Throughout the rest of our time together, the girl continued to teach me things and I taught her what she didn't already know. She was full of questions and answers both. The bark scorpion did not come back up since I felt stupid not knowing anything about them.
This past week, while walking with fellow Ozark Natural Science Center teachers, during staff trailing, we flipped over a rock in the glade and found a stripped bark scorpion. Immediately I thought of the bark scorpion girl. As I asked teacher naturalist more about this species, I realized the girl had been right about everything she had told me, from its size to its habits.
"I knew a guy who picked them up!" someone said.
"I dare you to pick it up, Caleb," said Adam.
Caleb smiled.
"I will rub nose burn on my nose if you pick up the scorpion." Adam dared. (Nose burn is a plain little plant or weed that grows in Ozark glades. People who touch it get a stingy or burning sensation that rarely last more than 20 minutes. However, Adam found it not to be painful when he lost this bet and rubbed it on his nose.)
Carefully, Caleb crept up behind the scorpion and then quickly plucked it off the ground. The scorpion curled its legs in and froze in the giant's grip. While taking a picture of the only Ozark scorpion I have ever seen, I wished the bark scorpion girl was there to see it too.
Caleb Wardlaw Holding a bark scorpion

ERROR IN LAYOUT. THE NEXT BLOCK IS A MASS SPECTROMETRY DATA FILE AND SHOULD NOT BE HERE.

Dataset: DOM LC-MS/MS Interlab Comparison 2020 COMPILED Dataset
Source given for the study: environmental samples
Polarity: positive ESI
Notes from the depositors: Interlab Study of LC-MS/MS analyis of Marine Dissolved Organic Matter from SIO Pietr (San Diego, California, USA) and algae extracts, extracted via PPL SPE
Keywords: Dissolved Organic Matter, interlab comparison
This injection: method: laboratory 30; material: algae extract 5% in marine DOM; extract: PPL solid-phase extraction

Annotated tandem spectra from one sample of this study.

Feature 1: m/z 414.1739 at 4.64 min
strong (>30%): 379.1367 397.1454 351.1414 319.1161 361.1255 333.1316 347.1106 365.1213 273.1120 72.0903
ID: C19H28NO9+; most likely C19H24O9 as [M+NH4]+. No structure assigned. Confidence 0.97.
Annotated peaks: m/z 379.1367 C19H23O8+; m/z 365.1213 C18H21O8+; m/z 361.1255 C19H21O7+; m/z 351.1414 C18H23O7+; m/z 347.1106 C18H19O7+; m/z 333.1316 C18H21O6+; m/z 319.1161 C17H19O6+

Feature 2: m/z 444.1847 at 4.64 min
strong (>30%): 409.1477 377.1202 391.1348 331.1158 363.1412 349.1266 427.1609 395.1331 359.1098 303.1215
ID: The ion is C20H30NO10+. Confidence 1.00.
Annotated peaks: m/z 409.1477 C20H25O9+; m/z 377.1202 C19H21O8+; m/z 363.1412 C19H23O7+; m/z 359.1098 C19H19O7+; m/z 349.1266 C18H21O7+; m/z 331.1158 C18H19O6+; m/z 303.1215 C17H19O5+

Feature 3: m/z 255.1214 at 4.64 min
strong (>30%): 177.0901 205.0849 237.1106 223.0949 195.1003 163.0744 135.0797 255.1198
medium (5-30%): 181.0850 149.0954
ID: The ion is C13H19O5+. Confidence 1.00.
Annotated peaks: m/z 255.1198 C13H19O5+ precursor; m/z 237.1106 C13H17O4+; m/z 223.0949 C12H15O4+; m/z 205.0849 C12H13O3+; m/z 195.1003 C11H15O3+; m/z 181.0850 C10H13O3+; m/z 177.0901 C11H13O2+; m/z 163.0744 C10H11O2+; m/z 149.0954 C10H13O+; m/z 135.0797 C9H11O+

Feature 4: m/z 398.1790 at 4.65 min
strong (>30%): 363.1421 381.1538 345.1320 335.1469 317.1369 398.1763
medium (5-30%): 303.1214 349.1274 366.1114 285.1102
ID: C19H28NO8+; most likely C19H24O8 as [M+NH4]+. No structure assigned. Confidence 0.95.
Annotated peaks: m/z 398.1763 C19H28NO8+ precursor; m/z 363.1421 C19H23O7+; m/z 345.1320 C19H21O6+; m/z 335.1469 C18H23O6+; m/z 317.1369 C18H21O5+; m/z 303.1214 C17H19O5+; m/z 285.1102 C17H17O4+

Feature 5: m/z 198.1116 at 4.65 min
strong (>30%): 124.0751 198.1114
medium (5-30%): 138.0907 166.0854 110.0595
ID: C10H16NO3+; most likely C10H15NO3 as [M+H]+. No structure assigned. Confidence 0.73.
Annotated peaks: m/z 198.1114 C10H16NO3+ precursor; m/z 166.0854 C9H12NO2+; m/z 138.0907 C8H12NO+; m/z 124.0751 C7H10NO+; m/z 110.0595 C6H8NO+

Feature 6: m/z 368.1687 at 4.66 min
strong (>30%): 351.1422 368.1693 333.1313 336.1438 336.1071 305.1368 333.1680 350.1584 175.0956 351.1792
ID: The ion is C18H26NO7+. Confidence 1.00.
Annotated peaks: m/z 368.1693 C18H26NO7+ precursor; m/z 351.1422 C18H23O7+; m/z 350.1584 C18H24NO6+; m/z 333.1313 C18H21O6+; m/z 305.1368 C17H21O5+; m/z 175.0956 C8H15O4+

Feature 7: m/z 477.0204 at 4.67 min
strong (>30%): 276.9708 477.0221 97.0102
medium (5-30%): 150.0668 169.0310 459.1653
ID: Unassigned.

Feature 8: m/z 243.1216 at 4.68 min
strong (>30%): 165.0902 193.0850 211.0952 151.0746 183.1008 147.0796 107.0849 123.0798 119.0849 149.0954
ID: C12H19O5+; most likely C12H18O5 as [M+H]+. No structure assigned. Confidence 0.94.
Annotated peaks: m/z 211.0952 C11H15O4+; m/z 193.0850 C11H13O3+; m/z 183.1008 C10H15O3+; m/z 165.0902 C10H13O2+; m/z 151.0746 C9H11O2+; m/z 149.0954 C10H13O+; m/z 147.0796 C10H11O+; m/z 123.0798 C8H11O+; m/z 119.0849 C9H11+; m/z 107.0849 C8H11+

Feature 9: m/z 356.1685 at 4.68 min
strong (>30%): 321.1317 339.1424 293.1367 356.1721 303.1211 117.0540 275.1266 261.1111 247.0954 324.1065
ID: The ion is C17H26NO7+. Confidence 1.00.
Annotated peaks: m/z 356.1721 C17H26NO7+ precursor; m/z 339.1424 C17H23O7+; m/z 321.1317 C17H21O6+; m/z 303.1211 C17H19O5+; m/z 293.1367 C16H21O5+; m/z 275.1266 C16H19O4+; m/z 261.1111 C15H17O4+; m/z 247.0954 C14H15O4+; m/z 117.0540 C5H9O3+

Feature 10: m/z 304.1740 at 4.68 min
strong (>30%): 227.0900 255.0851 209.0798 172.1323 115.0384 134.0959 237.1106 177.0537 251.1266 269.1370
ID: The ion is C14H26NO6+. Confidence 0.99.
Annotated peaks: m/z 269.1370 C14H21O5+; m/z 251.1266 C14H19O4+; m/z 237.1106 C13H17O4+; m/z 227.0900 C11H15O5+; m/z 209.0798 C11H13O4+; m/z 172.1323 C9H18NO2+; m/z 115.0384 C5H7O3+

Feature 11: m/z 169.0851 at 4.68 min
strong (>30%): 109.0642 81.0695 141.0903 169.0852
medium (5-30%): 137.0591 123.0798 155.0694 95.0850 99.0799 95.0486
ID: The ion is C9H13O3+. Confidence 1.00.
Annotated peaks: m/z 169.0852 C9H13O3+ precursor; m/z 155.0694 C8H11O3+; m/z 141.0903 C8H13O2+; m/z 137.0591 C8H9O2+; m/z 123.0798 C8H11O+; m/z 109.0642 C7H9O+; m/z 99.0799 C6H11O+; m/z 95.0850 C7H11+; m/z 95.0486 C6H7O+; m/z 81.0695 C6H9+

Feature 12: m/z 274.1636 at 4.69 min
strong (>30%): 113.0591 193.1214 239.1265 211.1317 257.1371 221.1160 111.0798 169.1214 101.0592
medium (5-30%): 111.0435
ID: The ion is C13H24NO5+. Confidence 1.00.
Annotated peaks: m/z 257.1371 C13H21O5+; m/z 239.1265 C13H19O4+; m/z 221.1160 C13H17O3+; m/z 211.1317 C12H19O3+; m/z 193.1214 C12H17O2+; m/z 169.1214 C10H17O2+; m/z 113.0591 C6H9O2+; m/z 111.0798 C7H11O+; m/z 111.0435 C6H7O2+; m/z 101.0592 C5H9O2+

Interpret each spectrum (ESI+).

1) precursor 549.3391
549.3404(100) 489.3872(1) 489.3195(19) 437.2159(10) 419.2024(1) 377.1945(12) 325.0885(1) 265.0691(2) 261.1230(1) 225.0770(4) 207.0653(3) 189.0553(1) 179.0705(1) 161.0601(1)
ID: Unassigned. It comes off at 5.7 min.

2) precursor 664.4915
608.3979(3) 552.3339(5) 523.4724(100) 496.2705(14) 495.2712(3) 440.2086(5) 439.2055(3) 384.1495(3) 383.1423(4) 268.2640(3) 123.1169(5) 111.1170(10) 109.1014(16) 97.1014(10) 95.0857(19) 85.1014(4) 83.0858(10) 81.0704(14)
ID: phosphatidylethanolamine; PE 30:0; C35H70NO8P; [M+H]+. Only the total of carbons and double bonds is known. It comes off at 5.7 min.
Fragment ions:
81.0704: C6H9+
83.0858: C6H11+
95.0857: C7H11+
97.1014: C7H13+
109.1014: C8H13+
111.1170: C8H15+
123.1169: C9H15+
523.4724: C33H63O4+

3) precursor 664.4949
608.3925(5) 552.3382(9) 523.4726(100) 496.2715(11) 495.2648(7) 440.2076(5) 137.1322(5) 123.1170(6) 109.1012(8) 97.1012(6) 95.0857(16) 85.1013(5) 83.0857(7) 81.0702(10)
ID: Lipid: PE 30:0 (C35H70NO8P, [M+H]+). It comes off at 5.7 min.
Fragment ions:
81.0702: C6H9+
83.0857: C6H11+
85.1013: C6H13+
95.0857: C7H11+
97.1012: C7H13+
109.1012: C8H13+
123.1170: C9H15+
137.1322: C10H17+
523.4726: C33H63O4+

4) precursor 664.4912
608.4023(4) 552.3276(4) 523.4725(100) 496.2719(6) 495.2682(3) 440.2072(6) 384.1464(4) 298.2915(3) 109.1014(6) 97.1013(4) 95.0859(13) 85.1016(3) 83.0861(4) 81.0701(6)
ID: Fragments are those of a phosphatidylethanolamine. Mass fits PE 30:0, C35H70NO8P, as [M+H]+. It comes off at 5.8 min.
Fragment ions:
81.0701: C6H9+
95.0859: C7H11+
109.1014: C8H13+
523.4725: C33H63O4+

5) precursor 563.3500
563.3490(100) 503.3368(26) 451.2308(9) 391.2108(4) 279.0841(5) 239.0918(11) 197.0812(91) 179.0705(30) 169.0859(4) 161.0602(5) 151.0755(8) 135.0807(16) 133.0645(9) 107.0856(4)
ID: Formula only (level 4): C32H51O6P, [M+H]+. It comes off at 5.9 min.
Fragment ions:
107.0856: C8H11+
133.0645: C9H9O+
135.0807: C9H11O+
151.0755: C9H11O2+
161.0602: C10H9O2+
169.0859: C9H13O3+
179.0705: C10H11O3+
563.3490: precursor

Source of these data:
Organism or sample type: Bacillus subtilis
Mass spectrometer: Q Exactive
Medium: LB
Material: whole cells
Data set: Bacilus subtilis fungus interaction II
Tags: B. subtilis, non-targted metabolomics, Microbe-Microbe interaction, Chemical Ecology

Monday, September 3, 2012

Shallow Water

 
Green Heron
Creeks and rivers are still very shallow. I went to one of my favorite swimming spots and found that the pools of water were not only shallow, but the water quality was poor. Perhaps this little branch of the white river has always been slightly polluted. It is beside a rural bridge where thoughtless people can so easily drop trash off the side of their truck and into the shadows below. Normally their trash is carried down stream. But this year's stagnant pools revealed every coke can and chip bag. Also, there was an oily or white shimmer of scum on the water's surface.
Blue Heron
Despite these signs of carelessness,  there was no lack of life in these waters! Turtles were thriving, basking on a log sicking up out of the water and floating near the surface ready to plunge into the depths at any moment. Fish filled the water so thickly I was afraid if I stepped into the pool they would come lapping onto shore.
Of course, herons were attracted to these fish filled pools. As we approached the river a small green heron perched and watched us suspiciously before flying into a nearby sycamore tree. Further downstream, a blue heron flew to the far bank and watched us from there. As I crept closer, the huge bird kept its eyes on my every move, but was reluctant to fly away from such a beautiful buffet of fish. After creeping very close, the heron opened its huge arching wings and lifted itself into the air. As it crested the trees it stopped flapping and began to soar.

Watermelon Sprout
Before we also decided to soar away, I spotted a watermelon sprout growing up from between the river rocks. There its seed had fallen after been spat from unknowing lips. The sprout reminded me that not everything humans carelessly discard is garbage, and even amongst the garbage, life grows onward!